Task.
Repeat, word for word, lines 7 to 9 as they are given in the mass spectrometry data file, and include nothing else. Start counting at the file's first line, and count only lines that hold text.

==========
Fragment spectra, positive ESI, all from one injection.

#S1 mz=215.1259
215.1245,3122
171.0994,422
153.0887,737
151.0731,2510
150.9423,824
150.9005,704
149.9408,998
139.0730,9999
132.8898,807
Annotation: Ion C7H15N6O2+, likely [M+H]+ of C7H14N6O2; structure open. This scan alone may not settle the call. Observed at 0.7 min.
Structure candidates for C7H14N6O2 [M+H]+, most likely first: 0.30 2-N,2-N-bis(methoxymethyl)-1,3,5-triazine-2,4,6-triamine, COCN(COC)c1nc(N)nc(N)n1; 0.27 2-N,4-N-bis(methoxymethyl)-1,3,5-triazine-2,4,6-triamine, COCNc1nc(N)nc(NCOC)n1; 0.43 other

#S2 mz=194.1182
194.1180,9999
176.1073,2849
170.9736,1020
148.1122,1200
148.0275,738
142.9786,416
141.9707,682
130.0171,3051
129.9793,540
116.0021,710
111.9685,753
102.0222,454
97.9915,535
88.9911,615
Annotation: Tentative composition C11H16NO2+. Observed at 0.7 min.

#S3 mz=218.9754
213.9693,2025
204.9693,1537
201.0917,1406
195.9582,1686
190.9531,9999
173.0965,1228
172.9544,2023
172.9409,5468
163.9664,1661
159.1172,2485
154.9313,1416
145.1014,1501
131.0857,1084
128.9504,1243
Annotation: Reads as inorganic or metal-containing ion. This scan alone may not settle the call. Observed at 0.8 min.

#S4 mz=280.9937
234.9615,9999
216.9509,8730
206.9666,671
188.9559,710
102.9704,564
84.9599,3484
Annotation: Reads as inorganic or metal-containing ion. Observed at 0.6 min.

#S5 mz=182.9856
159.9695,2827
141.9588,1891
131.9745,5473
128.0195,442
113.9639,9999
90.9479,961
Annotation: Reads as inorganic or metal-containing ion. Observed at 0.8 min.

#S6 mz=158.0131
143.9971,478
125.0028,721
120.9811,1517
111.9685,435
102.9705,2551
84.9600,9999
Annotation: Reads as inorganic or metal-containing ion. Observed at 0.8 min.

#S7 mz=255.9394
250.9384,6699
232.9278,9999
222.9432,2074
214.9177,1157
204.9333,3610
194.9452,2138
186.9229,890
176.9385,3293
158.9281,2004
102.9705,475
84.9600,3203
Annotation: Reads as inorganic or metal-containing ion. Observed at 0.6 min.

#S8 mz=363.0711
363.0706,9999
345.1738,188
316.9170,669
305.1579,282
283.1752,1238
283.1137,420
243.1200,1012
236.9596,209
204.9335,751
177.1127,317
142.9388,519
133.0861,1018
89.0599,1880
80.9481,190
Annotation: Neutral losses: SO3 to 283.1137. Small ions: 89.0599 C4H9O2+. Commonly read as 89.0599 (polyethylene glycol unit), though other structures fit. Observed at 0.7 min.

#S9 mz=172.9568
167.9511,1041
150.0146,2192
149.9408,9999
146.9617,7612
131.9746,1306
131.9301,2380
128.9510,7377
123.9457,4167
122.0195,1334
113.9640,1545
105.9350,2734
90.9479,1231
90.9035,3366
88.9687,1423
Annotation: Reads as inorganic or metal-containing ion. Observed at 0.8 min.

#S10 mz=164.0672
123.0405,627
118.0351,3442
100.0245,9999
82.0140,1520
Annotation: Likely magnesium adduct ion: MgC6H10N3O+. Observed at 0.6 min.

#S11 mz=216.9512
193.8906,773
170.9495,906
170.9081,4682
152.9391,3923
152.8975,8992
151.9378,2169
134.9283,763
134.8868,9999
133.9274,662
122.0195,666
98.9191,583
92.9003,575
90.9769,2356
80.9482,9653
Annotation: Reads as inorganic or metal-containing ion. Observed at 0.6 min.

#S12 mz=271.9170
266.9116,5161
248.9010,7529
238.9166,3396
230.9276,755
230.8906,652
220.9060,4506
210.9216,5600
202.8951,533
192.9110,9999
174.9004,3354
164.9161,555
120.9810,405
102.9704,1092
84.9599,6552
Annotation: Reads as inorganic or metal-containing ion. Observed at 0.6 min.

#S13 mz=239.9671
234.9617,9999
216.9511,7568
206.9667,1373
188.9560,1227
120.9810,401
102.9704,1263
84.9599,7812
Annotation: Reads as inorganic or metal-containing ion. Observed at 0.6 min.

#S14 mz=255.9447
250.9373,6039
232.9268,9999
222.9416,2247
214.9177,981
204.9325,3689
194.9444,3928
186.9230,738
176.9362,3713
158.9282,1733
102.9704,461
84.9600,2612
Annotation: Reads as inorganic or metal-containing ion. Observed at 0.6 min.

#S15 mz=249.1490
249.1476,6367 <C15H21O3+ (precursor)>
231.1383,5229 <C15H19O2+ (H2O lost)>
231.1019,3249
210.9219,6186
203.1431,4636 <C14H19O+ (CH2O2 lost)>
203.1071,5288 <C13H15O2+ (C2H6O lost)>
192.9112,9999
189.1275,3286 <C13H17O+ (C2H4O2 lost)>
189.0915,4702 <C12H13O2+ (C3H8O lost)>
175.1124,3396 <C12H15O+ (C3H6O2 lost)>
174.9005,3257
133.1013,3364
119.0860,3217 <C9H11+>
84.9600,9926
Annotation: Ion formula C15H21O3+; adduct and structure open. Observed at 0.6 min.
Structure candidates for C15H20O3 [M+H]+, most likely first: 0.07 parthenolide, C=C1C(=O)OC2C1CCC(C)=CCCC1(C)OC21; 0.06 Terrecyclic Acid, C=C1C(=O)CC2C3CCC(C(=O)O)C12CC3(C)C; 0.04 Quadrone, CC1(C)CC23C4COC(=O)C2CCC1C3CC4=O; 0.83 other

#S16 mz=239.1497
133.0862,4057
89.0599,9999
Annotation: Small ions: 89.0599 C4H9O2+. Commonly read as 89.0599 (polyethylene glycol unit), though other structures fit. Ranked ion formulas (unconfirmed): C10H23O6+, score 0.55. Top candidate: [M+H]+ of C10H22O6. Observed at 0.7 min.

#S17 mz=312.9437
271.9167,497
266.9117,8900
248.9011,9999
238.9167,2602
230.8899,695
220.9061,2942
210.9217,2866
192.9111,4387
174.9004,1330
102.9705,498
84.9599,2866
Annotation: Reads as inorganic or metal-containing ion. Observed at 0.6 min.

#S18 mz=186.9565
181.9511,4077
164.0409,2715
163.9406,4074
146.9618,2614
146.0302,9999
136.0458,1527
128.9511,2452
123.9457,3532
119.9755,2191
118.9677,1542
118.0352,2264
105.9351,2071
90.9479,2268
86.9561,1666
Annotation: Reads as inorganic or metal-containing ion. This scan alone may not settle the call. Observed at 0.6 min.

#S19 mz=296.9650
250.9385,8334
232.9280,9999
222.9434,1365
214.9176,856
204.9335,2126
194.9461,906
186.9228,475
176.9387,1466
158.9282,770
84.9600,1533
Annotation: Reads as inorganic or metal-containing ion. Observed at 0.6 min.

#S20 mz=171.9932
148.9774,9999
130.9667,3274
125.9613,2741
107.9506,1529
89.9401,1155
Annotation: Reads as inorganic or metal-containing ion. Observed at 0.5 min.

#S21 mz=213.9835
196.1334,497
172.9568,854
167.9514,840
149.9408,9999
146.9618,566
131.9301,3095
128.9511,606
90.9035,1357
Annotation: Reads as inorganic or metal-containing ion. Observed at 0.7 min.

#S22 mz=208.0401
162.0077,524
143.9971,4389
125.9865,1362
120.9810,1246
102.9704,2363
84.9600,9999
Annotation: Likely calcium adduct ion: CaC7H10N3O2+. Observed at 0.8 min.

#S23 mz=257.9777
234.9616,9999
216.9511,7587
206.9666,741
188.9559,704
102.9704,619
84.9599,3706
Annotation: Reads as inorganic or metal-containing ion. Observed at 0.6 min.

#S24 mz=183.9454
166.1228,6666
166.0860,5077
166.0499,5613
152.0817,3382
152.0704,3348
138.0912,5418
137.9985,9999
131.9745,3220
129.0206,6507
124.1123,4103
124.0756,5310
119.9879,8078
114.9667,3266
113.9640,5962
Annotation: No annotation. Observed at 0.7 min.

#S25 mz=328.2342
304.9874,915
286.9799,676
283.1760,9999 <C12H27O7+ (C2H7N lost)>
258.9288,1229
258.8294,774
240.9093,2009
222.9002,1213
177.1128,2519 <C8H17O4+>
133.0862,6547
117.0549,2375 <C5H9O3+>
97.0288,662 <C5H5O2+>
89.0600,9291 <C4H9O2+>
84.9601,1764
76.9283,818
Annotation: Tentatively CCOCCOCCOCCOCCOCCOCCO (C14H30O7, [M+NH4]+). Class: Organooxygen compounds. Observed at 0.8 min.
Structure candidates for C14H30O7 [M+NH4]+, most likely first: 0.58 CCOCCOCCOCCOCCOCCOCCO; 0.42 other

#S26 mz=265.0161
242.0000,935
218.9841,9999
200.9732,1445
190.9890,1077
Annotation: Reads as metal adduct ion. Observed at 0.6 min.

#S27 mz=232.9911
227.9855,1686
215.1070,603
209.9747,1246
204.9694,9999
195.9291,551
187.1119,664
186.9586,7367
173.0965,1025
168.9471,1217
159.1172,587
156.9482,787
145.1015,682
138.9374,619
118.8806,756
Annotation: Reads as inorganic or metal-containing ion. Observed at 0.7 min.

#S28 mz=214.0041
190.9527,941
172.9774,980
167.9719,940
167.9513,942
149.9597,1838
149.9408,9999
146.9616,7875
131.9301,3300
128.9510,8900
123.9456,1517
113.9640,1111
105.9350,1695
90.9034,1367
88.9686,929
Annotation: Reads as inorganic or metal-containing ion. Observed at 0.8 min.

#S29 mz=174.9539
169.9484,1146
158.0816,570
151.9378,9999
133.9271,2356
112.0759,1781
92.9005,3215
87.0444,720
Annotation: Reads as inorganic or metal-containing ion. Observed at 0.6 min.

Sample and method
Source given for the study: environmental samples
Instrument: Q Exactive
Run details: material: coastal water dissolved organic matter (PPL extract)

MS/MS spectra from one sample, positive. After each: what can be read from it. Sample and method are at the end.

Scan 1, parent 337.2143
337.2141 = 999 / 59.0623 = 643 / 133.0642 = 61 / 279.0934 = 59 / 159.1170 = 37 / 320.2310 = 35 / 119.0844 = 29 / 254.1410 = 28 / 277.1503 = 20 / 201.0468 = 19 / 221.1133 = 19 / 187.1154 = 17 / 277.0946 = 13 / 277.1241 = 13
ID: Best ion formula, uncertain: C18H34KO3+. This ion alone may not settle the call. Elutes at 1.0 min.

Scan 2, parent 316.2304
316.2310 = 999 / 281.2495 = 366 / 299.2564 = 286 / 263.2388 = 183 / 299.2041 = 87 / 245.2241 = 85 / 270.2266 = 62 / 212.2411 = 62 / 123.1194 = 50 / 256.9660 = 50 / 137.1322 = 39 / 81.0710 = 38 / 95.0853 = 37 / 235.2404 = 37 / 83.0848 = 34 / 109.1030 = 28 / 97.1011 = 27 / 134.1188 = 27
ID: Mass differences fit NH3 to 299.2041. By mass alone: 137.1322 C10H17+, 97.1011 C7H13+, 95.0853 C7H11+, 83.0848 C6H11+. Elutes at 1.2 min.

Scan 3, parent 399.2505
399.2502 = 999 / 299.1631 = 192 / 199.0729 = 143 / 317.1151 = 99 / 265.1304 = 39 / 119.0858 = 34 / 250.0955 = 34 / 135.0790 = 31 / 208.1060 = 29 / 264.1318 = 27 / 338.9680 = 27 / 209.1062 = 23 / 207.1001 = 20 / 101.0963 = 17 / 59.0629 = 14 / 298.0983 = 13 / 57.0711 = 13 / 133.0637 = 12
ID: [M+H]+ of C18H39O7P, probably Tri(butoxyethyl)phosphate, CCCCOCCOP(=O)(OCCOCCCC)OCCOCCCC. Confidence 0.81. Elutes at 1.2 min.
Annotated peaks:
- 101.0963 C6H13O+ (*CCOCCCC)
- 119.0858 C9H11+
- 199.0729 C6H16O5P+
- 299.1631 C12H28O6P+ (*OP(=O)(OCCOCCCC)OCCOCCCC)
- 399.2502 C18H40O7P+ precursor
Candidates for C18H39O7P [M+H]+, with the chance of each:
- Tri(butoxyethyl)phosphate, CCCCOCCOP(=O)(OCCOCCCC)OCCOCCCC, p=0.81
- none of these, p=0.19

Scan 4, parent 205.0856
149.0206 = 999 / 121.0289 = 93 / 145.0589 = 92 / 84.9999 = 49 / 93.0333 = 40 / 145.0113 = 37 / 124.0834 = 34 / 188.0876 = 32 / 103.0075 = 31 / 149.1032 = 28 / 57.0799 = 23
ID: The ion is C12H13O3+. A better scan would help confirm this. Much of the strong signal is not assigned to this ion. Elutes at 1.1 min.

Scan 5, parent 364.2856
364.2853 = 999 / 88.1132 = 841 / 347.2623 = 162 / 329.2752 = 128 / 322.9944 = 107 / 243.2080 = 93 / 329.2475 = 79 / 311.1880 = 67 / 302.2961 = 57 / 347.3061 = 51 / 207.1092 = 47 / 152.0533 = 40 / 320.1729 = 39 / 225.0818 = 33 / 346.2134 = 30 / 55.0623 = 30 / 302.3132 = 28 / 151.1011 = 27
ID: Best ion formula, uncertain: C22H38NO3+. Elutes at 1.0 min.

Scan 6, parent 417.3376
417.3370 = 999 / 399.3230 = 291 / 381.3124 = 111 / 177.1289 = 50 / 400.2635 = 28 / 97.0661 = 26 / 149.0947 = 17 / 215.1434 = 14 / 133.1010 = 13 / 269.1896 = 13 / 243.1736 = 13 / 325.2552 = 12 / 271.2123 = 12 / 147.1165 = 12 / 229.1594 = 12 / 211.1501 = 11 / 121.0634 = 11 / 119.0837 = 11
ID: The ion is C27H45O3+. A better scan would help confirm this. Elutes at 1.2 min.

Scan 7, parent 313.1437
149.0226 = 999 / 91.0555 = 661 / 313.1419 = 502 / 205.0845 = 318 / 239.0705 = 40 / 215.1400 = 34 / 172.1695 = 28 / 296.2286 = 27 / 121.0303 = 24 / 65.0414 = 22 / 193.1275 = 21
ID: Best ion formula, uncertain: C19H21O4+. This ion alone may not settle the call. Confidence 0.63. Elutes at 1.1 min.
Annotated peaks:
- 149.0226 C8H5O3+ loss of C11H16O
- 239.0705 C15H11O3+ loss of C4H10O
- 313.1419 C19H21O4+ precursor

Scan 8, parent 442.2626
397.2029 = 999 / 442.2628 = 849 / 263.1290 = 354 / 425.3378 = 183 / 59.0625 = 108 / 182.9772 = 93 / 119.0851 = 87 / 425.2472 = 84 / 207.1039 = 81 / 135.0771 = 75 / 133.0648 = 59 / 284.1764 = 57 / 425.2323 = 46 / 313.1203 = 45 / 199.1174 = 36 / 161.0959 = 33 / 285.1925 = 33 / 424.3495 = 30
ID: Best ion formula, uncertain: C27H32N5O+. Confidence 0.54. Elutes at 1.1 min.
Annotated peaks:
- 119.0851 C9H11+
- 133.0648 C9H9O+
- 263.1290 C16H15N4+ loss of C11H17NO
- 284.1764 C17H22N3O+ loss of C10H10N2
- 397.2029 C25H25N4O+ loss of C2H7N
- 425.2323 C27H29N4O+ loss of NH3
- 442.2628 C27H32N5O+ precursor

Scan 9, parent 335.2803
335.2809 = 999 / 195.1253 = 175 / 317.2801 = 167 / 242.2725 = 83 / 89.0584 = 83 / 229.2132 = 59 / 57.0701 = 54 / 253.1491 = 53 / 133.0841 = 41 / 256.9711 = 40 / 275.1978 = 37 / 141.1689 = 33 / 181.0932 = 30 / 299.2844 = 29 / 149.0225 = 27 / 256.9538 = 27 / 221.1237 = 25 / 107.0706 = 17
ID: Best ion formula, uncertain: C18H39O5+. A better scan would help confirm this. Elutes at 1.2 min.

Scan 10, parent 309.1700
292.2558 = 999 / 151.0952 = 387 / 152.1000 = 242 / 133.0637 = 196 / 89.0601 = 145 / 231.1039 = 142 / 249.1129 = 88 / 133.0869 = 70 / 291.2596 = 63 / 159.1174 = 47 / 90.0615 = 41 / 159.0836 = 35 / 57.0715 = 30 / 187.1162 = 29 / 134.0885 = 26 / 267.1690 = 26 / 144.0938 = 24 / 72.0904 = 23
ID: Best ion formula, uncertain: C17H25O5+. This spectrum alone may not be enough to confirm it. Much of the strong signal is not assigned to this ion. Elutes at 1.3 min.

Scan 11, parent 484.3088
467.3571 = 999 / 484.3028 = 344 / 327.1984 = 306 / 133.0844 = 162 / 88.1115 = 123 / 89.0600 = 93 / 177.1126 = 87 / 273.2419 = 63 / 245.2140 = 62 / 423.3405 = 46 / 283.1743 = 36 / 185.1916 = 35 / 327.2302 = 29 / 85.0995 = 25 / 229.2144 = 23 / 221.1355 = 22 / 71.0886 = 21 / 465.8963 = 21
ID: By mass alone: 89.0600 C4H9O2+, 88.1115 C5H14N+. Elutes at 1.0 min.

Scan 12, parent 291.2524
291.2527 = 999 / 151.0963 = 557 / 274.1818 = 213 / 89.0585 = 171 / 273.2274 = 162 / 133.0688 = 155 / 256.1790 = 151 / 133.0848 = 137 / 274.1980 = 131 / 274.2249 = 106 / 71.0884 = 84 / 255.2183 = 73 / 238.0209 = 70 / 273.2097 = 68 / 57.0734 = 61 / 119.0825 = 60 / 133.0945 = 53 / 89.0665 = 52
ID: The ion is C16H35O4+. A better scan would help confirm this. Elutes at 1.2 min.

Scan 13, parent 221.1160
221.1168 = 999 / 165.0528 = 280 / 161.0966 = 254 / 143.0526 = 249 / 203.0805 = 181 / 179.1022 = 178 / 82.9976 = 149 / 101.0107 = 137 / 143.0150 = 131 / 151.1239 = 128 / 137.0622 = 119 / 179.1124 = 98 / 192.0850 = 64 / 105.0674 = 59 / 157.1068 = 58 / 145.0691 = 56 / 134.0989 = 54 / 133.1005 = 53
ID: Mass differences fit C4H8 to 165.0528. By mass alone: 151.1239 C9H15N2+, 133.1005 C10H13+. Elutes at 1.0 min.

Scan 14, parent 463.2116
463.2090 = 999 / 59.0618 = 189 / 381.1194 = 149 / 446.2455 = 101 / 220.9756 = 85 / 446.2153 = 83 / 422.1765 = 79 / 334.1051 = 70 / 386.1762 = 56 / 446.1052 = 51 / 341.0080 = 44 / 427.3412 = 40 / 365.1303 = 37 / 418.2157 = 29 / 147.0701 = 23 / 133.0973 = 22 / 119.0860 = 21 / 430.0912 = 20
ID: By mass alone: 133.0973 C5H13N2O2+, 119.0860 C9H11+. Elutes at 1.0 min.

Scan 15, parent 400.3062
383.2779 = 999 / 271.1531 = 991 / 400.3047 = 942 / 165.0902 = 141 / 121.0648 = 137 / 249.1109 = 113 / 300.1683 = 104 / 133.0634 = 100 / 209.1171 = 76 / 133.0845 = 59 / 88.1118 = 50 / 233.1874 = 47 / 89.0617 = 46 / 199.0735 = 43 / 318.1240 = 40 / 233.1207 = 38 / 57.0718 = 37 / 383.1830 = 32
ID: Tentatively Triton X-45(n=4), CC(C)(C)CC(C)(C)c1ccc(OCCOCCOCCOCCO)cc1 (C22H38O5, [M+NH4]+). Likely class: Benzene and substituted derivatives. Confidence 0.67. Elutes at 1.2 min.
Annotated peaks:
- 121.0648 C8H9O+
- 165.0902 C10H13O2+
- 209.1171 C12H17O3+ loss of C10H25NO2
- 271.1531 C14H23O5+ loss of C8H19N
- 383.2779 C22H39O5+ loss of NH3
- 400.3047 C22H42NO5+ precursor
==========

150.9423,824
150.9005,704
149.9408,998